ABOUT US - Donor Profile
The National Fish and Wildlife Foundation (NFWF) protects and restores our nation’s wildlife and habitats. Established by Congress in 1984, the Foundation directs public conservation dollars to pressing environmental needs and matches those investments with private contributions.
As one of the largest conservation funders in the United States, NFWF supports hundreds of science-based, results-oriented projects that bring new solutions to the country’s biggest conservation challenges. Focal areas include birds, freshwater fish, marine and coastal ecosystems, wildlife and habitat. Working with federal, corporate and individual partners, NFWF has awarded more than 11,000 grants to 3,800 organizations and leveraged $529 million in federal funds into $1.8 billion for on-the-ground conservation.
On why we have supported WLT:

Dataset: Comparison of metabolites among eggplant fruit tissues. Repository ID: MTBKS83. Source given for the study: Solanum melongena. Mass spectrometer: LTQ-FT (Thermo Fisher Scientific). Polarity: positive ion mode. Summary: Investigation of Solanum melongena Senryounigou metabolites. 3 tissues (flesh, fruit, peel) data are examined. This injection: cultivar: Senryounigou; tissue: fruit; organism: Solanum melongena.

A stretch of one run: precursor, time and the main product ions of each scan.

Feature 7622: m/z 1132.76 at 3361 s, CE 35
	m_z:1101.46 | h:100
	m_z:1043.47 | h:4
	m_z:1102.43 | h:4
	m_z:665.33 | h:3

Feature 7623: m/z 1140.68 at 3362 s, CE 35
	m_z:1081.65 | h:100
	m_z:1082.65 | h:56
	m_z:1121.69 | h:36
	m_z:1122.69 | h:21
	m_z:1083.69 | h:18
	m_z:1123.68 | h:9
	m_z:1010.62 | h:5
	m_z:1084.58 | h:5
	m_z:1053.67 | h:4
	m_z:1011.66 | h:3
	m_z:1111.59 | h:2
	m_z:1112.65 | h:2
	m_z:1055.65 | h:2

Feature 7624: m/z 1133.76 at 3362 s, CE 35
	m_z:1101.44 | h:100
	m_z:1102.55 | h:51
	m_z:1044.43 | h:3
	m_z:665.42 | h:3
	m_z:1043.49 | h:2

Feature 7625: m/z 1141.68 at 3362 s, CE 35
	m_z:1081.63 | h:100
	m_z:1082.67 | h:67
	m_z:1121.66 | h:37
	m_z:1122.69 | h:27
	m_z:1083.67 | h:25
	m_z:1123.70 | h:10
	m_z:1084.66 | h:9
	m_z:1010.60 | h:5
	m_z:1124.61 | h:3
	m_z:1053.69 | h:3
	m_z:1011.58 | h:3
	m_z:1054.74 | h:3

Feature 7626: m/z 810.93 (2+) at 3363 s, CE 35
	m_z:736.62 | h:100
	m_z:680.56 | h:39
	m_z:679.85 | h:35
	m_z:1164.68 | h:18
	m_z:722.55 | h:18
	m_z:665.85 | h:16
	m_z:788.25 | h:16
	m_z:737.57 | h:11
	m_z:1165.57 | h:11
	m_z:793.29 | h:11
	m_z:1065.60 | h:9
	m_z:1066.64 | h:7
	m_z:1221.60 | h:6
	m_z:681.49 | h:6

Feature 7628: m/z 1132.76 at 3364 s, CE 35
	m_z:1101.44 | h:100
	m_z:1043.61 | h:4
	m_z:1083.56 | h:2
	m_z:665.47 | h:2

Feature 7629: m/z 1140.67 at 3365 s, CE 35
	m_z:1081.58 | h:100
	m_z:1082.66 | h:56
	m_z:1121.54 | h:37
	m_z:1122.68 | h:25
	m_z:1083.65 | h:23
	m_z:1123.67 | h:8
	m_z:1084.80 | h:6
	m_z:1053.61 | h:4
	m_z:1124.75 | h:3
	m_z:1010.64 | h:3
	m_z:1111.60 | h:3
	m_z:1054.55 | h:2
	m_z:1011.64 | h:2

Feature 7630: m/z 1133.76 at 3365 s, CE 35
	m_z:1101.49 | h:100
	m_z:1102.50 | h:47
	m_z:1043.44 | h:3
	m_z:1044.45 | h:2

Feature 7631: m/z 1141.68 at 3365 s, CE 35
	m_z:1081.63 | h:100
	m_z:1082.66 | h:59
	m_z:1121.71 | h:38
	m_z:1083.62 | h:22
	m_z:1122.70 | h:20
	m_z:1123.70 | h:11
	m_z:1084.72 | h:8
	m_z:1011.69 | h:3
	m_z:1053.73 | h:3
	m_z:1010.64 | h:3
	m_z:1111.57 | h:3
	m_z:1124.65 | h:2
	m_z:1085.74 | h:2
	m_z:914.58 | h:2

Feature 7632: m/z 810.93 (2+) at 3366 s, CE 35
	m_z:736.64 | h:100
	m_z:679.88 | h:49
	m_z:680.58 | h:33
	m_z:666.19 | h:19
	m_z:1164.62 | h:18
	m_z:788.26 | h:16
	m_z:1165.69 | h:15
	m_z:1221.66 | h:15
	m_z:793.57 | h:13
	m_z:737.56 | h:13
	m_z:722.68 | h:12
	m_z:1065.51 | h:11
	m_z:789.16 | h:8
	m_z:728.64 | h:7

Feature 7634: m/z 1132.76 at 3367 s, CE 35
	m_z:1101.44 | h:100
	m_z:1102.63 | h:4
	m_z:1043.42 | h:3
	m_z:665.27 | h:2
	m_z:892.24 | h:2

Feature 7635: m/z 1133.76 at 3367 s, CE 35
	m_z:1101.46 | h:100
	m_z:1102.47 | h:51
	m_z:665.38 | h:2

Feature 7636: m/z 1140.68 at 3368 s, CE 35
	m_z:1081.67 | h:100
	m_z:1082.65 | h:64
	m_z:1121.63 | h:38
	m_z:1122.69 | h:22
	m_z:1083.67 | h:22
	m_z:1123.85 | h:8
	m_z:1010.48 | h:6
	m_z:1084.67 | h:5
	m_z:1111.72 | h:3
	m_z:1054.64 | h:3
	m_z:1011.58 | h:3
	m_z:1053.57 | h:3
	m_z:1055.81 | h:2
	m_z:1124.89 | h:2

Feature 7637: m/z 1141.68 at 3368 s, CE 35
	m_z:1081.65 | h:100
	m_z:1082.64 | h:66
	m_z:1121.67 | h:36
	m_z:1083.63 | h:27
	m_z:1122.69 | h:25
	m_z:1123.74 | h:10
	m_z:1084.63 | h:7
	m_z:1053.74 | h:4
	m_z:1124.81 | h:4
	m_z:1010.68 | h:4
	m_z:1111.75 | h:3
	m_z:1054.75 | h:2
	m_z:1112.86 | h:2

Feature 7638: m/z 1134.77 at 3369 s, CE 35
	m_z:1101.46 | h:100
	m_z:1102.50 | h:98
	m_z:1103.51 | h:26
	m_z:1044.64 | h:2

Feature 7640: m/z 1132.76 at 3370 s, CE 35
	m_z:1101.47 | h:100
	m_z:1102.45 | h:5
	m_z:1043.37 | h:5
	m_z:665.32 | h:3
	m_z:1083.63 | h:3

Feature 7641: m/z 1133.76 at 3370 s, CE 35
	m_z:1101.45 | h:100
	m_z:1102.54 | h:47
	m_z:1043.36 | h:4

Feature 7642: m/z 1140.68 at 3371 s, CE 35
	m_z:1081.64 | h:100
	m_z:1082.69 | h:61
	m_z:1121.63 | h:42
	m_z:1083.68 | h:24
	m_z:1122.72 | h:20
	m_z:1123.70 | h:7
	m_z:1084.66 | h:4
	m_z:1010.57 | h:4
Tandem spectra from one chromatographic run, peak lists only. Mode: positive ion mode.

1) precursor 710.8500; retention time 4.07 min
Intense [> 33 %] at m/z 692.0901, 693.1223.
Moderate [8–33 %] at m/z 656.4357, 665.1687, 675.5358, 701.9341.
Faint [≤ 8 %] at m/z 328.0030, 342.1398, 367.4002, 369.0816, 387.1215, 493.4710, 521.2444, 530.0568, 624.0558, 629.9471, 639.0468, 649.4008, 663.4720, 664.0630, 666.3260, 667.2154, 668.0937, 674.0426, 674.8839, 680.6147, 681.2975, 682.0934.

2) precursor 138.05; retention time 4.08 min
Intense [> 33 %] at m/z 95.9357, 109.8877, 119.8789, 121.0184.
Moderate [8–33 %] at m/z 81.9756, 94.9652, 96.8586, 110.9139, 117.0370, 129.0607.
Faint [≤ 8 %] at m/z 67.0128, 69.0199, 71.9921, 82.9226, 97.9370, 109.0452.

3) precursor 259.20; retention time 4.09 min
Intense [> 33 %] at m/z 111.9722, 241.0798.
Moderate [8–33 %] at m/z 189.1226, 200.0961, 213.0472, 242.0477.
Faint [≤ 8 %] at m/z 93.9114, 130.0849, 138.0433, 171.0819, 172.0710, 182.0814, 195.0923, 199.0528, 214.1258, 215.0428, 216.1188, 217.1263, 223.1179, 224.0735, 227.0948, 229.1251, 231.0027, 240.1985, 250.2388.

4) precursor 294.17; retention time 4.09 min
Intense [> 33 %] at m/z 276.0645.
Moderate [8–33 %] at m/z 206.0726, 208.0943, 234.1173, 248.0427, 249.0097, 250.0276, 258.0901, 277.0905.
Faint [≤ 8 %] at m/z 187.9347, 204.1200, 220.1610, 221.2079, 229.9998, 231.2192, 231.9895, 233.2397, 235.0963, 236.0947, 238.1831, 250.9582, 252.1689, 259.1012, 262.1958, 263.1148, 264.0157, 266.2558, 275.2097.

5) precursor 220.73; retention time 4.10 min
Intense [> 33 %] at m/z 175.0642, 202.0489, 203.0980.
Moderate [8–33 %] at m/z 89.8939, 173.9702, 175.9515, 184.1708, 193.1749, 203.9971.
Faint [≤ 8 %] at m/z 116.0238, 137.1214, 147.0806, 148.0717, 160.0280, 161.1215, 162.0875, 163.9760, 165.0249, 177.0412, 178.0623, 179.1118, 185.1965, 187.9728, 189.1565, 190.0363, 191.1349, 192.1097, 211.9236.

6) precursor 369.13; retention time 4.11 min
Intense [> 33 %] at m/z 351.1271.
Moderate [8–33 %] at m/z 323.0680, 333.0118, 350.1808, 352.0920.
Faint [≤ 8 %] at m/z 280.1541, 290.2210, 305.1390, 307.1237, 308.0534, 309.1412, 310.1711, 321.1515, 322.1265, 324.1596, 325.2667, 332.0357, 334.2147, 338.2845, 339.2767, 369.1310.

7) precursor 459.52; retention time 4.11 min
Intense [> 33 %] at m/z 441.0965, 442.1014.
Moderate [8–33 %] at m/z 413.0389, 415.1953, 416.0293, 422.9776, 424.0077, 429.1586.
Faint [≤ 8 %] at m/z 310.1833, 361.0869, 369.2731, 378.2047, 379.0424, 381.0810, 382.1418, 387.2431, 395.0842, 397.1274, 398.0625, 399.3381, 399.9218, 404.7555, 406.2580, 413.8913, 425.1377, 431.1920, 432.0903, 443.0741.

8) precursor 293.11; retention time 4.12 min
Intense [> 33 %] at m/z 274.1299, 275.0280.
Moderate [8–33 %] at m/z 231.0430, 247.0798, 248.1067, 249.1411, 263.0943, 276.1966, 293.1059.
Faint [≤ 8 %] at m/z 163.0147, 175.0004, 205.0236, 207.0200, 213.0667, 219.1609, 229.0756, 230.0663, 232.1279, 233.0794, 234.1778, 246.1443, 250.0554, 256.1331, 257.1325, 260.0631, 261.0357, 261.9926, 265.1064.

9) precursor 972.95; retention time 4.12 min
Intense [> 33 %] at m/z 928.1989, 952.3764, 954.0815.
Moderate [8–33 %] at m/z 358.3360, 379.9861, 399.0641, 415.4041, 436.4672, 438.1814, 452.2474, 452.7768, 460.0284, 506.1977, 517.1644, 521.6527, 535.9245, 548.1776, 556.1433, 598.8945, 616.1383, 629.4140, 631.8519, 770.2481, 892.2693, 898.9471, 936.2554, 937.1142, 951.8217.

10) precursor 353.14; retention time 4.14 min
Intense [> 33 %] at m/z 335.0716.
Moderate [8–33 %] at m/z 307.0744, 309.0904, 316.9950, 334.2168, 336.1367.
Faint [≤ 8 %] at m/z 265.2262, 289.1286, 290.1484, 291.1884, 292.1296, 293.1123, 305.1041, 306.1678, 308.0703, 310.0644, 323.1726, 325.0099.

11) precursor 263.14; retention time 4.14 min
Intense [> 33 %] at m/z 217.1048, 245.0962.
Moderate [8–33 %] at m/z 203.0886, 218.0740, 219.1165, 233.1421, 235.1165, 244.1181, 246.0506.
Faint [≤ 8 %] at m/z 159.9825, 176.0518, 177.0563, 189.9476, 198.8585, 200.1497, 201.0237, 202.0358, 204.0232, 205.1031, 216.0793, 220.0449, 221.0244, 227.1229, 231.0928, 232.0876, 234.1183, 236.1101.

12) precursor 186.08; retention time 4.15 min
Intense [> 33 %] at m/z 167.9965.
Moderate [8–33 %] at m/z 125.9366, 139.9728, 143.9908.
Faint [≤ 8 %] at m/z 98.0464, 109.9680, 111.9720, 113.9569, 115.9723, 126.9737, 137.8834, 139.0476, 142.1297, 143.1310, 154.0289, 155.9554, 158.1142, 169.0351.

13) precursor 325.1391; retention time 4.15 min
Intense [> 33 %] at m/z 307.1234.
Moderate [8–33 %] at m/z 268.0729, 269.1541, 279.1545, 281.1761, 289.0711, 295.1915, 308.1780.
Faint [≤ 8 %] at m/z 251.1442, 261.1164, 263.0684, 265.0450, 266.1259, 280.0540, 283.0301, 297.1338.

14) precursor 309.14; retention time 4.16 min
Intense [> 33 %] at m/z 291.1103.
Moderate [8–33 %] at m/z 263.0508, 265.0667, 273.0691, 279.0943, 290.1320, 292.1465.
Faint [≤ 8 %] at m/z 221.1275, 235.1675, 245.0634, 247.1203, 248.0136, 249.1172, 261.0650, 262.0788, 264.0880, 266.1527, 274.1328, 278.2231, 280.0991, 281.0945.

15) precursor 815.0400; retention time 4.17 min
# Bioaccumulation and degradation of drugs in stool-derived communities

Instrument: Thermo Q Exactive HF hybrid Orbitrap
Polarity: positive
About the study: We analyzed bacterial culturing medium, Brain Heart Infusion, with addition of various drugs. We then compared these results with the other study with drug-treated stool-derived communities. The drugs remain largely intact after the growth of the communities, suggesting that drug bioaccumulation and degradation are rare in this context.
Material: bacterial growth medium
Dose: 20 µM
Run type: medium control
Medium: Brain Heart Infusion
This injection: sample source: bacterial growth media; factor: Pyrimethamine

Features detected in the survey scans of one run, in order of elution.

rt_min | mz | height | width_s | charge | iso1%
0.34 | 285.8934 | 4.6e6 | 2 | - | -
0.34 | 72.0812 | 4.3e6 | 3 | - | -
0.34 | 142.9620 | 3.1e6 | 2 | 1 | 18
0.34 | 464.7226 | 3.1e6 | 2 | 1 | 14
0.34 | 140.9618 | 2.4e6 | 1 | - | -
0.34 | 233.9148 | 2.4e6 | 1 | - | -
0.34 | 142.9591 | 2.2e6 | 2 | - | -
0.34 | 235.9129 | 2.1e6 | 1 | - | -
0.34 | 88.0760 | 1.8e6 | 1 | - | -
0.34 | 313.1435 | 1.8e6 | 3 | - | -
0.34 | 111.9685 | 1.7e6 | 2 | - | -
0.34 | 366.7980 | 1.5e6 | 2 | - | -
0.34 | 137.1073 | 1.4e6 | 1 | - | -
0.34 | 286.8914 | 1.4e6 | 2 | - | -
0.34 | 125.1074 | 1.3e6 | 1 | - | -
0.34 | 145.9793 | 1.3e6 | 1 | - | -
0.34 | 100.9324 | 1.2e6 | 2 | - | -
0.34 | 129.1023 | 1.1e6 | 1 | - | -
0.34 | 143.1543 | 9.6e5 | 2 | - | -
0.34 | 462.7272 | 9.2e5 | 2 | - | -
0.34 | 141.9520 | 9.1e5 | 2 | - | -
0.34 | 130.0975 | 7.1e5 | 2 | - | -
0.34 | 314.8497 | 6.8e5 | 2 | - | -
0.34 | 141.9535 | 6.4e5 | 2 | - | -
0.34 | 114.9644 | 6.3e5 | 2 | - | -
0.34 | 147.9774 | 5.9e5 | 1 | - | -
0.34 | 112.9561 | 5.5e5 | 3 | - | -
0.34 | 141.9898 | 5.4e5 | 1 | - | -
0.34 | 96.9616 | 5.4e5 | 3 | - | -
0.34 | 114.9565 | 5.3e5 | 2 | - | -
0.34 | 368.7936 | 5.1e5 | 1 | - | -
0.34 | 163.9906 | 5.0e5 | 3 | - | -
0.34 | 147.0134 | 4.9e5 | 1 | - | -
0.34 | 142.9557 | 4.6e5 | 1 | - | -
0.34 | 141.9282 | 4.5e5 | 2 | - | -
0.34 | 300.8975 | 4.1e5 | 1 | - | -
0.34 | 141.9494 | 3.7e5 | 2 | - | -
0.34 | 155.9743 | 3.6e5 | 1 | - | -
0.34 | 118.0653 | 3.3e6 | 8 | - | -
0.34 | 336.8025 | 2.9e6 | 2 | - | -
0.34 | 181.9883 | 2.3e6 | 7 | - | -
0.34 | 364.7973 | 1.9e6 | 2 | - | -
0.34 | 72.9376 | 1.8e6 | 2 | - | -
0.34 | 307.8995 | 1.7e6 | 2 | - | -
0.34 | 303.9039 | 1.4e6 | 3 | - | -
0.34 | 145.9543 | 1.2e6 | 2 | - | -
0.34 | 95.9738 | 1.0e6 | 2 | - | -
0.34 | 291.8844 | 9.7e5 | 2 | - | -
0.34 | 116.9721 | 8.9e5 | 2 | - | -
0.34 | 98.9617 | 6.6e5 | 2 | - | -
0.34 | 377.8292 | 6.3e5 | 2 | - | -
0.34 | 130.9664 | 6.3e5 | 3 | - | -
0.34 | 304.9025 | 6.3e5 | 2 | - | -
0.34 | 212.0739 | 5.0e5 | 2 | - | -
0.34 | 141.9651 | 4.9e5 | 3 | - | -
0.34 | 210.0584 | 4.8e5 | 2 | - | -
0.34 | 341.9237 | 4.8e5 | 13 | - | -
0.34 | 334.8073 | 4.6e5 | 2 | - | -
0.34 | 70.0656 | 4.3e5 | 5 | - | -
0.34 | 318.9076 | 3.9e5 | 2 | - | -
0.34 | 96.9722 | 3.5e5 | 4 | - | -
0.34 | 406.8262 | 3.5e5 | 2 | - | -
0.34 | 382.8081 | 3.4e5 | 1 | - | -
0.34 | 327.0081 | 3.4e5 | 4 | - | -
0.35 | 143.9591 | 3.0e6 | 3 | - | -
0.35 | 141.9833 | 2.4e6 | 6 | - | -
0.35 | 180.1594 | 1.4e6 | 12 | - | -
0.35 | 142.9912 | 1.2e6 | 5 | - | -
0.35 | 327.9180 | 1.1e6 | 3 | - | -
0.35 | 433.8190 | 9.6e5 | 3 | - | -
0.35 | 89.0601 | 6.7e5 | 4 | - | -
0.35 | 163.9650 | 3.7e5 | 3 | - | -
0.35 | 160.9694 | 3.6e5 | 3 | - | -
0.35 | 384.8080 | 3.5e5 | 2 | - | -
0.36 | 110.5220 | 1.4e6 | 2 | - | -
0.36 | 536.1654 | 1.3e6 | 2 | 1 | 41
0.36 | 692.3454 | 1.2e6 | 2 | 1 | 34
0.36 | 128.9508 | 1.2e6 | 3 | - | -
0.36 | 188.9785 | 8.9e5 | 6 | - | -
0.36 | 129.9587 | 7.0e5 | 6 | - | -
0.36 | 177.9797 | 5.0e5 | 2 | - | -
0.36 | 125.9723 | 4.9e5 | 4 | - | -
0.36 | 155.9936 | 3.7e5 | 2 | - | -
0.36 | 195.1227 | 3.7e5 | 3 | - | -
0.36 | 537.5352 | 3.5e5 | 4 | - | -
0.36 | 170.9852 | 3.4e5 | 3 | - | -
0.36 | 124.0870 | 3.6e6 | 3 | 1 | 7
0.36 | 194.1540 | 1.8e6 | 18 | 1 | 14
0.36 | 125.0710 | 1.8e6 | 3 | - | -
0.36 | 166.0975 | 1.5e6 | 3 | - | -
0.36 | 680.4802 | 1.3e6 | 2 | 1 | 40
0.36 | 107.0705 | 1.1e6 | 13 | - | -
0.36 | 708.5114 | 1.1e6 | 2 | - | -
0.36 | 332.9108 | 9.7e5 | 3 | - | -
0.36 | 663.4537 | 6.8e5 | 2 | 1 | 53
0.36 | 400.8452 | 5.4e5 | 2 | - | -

The Green River Basin of Wyoming covers an area of 15 million acres-approximately the size of Delaware, Massachusetts and New Hampshire combined. Forest, sagebrush, and riparian habitat in the valley provide some of the highest quality wildlife habitat in the West. The area supports the largest sage grouse population in the state, the second largest herd of mule deer, as well as populations of pronghorn and elk. Part of the pronghorn population that winters in the Green River Valley migrates in spring to Grand Teton National Park-the longest wildlife migration in the lower 48 states. Wintering grounds in the Valley for these species are critical. The migration of these pronghorn is threatened by land development, subdivision and fencing of key areas that the antelope move through, mortality along increasingly busy local roads and highways, and potential conflicts with expanding natural gas production infrastructure on their wintering range. The Foundation focuses its grant-making on work to improve fencing so that pronghorn and other animals can migrate more easily, efforts to reduce the effects of roads on wildlife, and protection of key parcels where subdivision and development will imperil the entire migration corridor. The WLT has played a critical role in working with local landowners to implement these key strategies.